Saturday, September 21, 2013

Cross Cultural Psychoanalysis: Elise Snyder speaks to the Tampa Bay Psychoanalytic Societ

Not only were we posed this morning with the most provocative of questions about security –far beyond our wildest concerns about confidentiality and sufficient to make all in the audience a bit paranoid –oh wait, you’re not necessarily paranoid if it is really happening—but we were also exposed to a charming, lively, cosmopolitan speaker, Elise Snyder, MD, founder of CAPA (China American Psychoanalytic Alliance). Snyder definitely thinks outside the box!

She reminds us that all analyses are cross cultural in some ways: boys grow up in a different culture than girls, young people in a different culture from their aged analysts. Moreover, when analysts assume their cultural experience is similar to their analysands, they may take for granted a certain mutual understanding of references— and so fail to explore what is meant by a certain reference— such that less analysis may be going on. When CAPA analysts ask their Chinese patients to explain (their different culture), more exploration about the inner life of the patient may actually be taking place.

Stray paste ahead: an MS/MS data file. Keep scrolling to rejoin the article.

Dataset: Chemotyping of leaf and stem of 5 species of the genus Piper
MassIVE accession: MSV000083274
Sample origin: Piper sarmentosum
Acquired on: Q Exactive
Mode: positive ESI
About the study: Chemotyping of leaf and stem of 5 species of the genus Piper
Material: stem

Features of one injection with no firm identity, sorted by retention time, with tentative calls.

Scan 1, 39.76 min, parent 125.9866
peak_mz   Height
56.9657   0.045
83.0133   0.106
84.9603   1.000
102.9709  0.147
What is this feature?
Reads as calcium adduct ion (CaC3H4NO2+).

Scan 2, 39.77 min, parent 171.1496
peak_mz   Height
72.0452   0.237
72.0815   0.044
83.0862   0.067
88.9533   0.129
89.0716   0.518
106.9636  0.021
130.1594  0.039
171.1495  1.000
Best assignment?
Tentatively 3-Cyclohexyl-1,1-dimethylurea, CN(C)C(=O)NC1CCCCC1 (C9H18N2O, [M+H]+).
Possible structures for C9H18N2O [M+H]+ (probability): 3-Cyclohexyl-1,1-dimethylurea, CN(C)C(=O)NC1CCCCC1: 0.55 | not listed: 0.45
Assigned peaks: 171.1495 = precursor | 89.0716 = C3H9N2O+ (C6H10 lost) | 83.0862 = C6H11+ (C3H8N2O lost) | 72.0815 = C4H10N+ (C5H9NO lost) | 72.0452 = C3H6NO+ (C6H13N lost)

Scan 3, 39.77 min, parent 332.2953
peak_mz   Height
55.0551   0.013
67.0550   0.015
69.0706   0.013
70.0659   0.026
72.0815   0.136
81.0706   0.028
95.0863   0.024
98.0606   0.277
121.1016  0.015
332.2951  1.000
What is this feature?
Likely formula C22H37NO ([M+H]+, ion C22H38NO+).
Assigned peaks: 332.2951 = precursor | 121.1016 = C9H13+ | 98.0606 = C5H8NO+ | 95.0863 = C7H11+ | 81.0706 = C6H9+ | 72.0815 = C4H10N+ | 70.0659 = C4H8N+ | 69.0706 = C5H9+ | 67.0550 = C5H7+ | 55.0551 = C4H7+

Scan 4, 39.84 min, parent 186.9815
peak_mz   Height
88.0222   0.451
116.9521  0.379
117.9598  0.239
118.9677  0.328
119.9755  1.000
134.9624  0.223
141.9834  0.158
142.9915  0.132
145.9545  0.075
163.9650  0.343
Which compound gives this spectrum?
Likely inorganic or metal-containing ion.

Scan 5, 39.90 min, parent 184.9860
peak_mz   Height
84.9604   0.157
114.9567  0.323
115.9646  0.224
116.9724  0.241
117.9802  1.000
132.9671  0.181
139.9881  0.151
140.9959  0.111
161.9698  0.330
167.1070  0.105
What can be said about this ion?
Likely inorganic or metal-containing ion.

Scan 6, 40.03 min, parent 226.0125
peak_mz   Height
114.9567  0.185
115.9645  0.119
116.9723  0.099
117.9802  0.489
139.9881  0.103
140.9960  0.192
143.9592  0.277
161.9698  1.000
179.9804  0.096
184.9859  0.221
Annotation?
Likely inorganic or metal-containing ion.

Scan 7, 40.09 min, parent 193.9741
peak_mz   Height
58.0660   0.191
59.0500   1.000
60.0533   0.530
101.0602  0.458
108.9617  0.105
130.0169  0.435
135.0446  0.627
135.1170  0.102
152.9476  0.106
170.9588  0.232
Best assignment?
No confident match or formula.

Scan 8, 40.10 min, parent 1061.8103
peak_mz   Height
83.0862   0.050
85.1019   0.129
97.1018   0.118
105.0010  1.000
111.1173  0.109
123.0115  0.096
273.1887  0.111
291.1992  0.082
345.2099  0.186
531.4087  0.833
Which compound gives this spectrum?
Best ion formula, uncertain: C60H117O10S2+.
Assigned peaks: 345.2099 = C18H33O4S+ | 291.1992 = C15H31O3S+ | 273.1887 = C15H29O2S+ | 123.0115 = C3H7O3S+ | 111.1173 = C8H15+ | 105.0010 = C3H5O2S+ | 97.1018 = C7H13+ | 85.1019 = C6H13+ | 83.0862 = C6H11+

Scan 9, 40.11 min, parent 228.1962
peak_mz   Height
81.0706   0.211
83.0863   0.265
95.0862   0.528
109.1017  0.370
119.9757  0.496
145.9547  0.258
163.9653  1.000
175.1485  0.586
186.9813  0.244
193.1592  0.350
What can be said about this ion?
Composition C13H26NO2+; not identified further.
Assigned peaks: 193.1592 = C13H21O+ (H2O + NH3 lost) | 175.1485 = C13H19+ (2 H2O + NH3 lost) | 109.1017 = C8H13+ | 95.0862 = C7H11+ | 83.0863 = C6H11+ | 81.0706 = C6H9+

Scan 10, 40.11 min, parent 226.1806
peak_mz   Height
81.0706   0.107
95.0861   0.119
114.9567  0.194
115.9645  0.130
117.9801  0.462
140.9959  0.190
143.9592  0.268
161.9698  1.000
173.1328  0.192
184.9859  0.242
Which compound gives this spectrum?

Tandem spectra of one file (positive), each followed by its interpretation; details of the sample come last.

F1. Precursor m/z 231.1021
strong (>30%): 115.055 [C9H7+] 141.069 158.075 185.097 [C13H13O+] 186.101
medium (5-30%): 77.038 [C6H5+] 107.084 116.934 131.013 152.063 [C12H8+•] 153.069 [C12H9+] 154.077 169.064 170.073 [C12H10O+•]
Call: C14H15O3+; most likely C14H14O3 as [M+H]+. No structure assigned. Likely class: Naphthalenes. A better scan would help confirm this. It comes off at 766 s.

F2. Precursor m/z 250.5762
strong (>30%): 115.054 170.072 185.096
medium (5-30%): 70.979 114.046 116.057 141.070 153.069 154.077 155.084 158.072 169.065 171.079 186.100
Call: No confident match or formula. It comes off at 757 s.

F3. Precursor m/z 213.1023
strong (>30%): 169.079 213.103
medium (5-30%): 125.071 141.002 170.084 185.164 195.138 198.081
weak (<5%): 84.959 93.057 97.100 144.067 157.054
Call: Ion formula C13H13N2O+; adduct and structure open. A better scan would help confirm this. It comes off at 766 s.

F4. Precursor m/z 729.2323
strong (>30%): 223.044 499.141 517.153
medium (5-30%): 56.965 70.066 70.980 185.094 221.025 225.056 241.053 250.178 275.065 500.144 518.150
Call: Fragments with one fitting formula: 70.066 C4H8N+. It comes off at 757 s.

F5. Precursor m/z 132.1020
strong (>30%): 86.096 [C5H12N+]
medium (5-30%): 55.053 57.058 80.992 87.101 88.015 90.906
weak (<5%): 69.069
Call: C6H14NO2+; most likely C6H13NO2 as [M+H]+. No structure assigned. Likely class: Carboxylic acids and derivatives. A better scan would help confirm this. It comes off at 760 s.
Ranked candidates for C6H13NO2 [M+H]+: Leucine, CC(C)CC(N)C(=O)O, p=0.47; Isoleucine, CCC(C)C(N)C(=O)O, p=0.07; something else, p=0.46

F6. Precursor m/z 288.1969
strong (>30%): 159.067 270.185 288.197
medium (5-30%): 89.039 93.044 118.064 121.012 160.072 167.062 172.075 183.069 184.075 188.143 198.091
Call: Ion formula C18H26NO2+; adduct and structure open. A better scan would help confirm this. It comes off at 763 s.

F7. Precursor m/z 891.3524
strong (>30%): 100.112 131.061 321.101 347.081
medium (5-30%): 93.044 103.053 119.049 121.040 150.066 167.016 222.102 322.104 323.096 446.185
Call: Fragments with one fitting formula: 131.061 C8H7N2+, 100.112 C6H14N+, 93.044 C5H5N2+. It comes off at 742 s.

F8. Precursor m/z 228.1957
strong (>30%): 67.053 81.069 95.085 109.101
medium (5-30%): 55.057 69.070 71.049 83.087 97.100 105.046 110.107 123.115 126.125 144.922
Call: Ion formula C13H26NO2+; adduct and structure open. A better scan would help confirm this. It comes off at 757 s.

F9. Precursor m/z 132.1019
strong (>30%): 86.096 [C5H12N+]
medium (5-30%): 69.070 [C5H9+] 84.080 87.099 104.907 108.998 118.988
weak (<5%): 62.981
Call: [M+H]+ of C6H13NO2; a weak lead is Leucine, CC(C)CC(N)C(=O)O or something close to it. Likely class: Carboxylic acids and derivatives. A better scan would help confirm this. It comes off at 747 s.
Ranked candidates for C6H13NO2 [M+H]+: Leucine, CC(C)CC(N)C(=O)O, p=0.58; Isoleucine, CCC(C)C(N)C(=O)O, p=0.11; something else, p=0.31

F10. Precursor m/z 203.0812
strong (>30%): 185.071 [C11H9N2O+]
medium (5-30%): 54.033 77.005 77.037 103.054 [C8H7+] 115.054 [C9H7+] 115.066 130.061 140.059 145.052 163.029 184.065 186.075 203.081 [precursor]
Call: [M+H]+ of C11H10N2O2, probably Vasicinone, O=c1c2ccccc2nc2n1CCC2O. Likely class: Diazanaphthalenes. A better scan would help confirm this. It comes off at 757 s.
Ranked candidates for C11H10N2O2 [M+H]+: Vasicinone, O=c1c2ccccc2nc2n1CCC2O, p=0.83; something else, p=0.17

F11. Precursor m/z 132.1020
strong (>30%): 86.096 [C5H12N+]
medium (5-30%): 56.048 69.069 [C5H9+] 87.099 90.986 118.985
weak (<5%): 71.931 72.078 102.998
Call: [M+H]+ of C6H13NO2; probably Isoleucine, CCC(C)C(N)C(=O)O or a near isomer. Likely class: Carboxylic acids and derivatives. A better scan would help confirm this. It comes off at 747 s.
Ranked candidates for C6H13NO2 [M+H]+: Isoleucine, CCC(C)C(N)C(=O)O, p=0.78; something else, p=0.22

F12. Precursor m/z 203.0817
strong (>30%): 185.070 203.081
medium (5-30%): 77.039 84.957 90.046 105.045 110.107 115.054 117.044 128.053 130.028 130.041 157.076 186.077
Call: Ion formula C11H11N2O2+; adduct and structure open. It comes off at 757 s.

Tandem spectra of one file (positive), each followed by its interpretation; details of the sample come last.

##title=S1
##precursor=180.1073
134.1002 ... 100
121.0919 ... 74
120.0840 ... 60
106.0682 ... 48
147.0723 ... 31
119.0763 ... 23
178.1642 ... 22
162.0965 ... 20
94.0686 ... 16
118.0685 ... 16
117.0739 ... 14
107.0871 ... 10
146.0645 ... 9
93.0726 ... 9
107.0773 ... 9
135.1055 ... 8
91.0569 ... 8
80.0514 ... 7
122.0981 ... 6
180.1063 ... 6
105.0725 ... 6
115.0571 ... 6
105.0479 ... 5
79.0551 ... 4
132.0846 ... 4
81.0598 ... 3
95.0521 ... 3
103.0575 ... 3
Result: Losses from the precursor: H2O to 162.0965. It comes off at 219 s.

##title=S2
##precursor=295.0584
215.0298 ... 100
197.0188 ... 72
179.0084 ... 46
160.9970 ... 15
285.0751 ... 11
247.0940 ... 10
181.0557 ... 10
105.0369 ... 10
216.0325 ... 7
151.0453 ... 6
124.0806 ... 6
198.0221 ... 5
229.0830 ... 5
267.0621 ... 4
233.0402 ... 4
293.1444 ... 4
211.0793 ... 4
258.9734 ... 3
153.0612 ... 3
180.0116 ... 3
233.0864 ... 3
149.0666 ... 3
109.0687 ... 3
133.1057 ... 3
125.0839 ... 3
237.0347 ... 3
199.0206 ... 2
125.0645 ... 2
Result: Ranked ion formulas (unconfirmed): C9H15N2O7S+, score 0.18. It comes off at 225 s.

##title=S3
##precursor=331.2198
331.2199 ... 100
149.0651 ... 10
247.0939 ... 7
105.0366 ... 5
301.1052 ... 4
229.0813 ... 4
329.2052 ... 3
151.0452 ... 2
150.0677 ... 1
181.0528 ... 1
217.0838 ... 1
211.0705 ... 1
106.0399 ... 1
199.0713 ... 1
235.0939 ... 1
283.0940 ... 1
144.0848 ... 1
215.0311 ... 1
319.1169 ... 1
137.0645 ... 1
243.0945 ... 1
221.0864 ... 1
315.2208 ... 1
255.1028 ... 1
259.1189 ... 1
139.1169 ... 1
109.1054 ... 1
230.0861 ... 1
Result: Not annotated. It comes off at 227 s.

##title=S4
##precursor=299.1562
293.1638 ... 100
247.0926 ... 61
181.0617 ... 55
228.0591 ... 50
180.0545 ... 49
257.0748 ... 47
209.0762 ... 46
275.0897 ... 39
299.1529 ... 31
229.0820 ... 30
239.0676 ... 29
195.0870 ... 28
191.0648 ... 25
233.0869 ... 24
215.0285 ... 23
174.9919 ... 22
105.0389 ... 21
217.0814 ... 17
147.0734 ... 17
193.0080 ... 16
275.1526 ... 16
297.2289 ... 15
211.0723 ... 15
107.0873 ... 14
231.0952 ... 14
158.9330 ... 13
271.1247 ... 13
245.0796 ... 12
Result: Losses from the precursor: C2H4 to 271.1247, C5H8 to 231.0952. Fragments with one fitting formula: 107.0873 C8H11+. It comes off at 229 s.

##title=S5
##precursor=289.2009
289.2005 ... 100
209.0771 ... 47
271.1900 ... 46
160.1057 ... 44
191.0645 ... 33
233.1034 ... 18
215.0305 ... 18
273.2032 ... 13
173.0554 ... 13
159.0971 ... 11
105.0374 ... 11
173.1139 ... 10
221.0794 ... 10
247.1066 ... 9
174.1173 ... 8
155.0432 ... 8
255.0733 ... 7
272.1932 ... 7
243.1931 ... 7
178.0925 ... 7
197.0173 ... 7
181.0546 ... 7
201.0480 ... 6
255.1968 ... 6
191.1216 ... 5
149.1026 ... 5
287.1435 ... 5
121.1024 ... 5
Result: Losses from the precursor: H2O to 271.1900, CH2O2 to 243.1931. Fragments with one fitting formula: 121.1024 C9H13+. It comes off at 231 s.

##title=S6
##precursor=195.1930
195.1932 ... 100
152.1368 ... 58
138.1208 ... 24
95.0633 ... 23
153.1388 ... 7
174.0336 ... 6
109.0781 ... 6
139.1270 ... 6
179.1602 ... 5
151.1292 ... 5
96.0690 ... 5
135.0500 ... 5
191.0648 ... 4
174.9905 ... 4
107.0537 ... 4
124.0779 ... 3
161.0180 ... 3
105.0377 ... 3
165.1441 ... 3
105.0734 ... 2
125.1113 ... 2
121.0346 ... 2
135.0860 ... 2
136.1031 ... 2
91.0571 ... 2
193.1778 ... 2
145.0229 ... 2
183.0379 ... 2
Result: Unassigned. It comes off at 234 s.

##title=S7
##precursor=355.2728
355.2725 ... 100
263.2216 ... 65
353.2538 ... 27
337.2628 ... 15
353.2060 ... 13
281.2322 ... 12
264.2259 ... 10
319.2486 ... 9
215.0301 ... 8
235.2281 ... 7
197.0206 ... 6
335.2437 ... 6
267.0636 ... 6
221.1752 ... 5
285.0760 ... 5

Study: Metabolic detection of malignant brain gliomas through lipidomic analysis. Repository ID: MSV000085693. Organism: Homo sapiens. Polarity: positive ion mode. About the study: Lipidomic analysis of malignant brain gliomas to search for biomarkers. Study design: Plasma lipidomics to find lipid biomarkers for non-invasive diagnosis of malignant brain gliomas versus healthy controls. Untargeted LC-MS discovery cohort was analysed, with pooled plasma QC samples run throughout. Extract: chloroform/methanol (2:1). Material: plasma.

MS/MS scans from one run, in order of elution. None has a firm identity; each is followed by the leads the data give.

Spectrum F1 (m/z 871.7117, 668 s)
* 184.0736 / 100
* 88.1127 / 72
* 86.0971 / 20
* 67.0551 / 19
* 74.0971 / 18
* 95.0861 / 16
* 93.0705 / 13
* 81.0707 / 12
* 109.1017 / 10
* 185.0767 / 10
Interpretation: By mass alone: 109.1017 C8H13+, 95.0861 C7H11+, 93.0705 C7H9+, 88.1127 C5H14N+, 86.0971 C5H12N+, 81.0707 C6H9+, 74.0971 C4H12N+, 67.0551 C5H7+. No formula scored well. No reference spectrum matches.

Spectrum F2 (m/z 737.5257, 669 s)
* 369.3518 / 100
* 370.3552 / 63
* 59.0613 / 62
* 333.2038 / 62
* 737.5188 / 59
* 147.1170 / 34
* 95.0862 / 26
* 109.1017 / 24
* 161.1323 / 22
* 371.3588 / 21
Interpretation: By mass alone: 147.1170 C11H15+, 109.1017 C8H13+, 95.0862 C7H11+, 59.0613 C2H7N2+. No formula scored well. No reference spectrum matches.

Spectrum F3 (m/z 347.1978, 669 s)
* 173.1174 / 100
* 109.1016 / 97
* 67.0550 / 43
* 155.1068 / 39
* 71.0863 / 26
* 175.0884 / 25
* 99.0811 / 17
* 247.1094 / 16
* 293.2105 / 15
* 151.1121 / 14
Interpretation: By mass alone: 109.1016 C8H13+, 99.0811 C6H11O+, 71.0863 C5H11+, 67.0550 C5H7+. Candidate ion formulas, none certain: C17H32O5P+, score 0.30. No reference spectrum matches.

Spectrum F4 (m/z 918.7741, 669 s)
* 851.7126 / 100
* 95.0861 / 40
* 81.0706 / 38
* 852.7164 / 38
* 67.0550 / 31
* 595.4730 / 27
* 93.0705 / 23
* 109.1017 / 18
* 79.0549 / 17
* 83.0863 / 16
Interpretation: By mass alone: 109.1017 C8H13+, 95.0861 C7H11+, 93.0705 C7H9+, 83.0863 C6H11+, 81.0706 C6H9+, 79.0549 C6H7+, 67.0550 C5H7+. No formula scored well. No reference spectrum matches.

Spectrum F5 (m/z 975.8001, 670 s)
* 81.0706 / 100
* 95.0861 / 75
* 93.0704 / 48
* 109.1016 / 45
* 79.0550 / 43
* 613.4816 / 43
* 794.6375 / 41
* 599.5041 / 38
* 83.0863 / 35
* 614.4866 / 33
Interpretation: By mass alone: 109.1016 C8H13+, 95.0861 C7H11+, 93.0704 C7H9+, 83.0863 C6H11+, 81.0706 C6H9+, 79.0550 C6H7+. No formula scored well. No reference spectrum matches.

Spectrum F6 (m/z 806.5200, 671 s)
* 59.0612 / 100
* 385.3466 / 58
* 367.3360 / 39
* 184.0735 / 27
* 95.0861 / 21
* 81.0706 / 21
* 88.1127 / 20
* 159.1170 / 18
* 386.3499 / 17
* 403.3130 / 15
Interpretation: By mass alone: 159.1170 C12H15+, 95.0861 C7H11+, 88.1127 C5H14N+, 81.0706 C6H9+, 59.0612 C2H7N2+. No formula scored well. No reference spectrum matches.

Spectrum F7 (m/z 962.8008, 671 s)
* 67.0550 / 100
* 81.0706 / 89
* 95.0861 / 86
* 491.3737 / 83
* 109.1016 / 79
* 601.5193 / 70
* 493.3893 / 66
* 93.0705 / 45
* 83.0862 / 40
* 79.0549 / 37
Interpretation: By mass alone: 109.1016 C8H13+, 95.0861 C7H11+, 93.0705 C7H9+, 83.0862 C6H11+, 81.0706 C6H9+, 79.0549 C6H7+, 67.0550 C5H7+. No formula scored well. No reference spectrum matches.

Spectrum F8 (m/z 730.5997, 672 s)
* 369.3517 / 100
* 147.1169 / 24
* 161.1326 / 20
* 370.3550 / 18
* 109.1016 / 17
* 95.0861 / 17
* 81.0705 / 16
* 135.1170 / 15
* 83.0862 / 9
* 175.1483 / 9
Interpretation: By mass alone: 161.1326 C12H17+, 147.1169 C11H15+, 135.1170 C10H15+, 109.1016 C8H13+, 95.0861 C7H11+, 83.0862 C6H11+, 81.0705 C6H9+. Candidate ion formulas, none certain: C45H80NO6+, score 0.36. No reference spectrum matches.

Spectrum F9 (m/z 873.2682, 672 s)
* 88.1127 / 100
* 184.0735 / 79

An analyst’s fantasy about the inscrutable Asian may lead to questions of analyzability. Whether an American, white analyst working with an African-American analysand, or a NYC, Jewish analyst working with a non-Jewish Midwesterner or Southerner, we are each confronted with the Other, with alien-ness. But psychoanalysis, after all, is concerned with meaning, not with external form. One cannot think that learning about a particular other'd culture is sufficient to understand one’s patient: Is our patient’s thinking or behavior culturally normative or is it peculiar to the patient? If we know about ancient Chinese culture, is this as relevant to Chinese students, supervisees, and analysands as knowing that the USA burns (burned) witches at the stake?

Negotiating how to be with one another is of the same significance in similarly cultured analytic dyads as it is with cross culture analyses. Snyder actually put it this way: “When a patient and analyst speak the same language, the analysis is over.” In other words, we have sufficiently negotiated a meeting of the minds such that the skills we have garnered here between us can now be applied in a good-enough fashion in the world at large.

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